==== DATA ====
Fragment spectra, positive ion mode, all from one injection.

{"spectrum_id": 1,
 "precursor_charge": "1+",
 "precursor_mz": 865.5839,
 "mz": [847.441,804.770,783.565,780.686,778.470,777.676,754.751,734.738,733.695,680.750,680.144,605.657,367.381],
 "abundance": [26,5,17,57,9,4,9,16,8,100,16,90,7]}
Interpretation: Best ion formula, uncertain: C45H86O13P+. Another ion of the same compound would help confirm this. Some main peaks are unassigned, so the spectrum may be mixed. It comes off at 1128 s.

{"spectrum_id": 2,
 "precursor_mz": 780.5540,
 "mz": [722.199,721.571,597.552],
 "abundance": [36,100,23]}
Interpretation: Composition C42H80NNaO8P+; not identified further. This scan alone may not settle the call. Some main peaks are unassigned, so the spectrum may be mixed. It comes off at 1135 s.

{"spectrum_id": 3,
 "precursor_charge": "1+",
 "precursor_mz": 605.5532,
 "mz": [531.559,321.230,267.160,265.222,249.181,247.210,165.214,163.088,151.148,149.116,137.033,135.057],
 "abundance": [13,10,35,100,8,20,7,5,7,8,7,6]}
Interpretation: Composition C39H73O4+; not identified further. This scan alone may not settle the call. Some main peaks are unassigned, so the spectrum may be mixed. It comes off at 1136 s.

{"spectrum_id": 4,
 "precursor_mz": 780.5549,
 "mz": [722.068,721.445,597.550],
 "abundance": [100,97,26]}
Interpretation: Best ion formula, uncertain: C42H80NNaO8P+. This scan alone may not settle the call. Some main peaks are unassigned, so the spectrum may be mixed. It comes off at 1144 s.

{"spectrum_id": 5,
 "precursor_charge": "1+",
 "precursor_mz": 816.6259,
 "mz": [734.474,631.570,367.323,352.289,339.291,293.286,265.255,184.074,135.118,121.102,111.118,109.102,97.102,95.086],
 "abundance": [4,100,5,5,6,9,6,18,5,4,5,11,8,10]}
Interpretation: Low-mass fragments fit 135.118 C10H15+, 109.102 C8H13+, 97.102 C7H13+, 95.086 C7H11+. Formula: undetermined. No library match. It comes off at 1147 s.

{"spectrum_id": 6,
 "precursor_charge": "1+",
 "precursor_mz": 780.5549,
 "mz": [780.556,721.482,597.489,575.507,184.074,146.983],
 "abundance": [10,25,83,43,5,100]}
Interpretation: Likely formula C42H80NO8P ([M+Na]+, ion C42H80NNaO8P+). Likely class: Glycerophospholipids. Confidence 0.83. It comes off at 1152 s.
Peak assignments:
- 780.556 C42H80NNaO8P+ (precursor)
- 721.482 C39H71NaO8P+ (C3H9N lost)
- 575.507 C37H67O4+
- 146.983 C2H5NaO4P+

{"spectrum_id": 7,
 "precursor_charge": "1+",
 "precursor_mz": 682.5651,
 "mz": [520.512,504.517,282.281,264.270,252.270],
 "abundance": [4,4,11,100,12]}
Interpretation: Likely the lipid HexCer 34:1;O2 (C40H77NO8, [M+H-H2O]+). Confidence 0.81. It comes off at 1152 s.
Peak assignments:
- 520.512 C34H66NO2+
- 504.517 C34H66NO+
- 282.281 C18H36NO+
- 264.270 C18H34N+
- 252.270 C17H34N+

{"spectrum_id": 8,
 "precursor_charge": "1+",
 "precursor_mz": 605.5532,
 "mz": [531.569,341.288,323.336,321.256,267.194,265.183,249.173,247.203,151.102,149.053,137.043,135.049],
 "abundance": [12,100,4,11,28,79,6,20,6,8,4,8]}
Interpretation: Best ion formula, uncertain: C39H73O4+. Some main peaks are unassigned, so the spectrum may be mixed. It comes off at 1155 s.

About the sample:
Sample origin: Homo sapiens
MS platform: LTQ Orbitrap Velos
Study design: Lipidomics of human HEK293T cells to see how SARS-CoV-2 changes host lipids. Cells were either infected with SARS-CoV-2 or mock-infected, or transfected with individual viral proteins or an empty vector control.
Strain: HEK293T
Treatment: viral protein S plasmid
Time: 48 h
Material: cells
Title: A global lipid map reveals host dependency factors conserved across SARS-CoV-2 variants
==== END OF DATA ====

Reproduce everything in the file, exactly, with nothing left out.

Fragment spectra, positive ion mode, all from one injection.

{"spectrum_id": 1,
 "precursor_charge": "1+",
 "precursor_mz": 865.5839,
 "mz": [847.441,804.770,783.565,780.686,778.470,777.676,754.751,734.738,733.695,680.750,680.144,605.657,367.381],
 "abundance": [26,5,17,57,9,4,9,16,8,100,16,90,7]}
Interpretation: Best ion formula, uncertain: C45H86O13P+. Another ion of the same compound would help confirm this. Some main peaks are unassigned, so the spectrum may be mixed. It comes off at 1128 s.

{"spectrum_id": 2,
 "precursor_mz": 780.5540,
 "mz": [722.199,721.571,597.552],
 "abundance": [36,100,23]}
Interpretation: Composition C42H80NNaO8P+; not identified further. This scan alone may not settle the call. Some main peaks are unassigned, so the spectrum may be mixed. It comes off at 1135 s.

{"spectrum_id": 3,
 "precursor_charge": "1+",
 "precursor_mz": 605.5532,
 "mz": [531.559,321.230,267.160,265.222,249.181,247.210,165.214,163.088,151.148,149.116,137.033,135.057],
 "abundance": [13,10,35,100,8,20,7,5,7,8,7,6]}
Interpretation: Composition C39H73O4+; not identified further. This scan alone may not settle the call. Some main peaks are unassigned, so the spectrum may be mixed. It comes off at 1136 s.

{"spectrum_id": 4,
 "precursor_mz": 780.5549,
 "mz": [722.068,721.445,597.550],
 "abundance": [100,97,26]}
Interpretation: Best ion formula, uncertain: C42H80NNaO8P+. This scan alone may not settle the call. Some main peaks are unassigned, so the spectrum may be mixed. It comes off at 1144 s.

{"spectrum_id": 5,
 "precursor_charge": "1+",
 "precursor_mz": 816.6259,
 "mz": [734.474,631.570,367.323,352.289,339.291,293.286,265.255,184.074,135.118,121.102,111.118,109.102,97.102,95.086],
 "abundance": [4,100,5,5,6,9,6,18,5,4,5,11,8,10]}
Interpretation: Low-mass fragments fit 135.118 C10H15+, 109.102 C8H13+, 97.102 C7H13+, 95.086 C7H11+. Formula: undetermined. No library match. It comes off at 1147 s.

{"spectrum_id": 6,
 "precursor_charge": "1+",
 "precursor_mz": 780.5549,
 "mz": [780.556,721.482,597.489,575.507,184.074,146.983],
 "abundance": [10,25,83,43,5,100]}
Interpretation: Likely formula C42H80NO8P ([M+Na]+, ion C42H80NNaO8P+). Likely class: Glycerophospholipids. Confidence 0.83. It comes off at 1152 s.
Peak assignments:
- 780.556 C42H80NNaO8P+ (precursor)
- 721.482 C39H71NaO8P+ (C3H9N lost)
- 575.507 C37H67O4+
- 146.983 C2H5NaO4P+

{"spectrum_id": 7,
 "precursor_charge": "1+",
 "precursor_mz": 682.5651,
 "mz": [520.512,504.517,282.281,264.270,252.270],
 "abundance": [4,4,11,100,12]}
Interpretation: Likely the lipid HexCer 34:1;O2 (C40H77NO8, [M+H-H2O]+). Confidence 0.81. It comes off at 1152 s.
Peak assignments:
- 520.512 C34H66NO2+
- 504.517 C34H66NO+
- 282.281 C18H36NO+
- 264.270 C18H34N+
- 252.270 C17H34N+

{"spectrum_id": 8,
 "precursor_charge": "1+",
 "precursor_mz": 605.5532,
 "mz": [531.569,341.288,323.336,321.256,267.194,265.183,249.173,247.203,151.102,149.053,137.043,135.049],
 "abundance": [12,100,4,11,28,79,6,20,6,8,4,8]}
Interpretation: Best ion formula, uncertain: C39H73O4+. Some main peaks are unassigned, so the spectrum may be mixed. It comes off at 1155 s.

About the sample:
Sample origin: Homo sapiens
MS platform: LTQ Orbitrap Velos
Study design: Lipidomics of human HEK293T cells to see how SARS-CoV-2 changes host lipids. Cells were either infected with SARS-CoV-2 or mock-infected, or transfected with individual viral proteins or an empty vector control.
Strain: HEK293T
Treatment: viral protein S plasmid
Time: 48 h
Material: cells
Title: A global lipid map reveals host dependency factors conserved across SARS-CoV-2 variants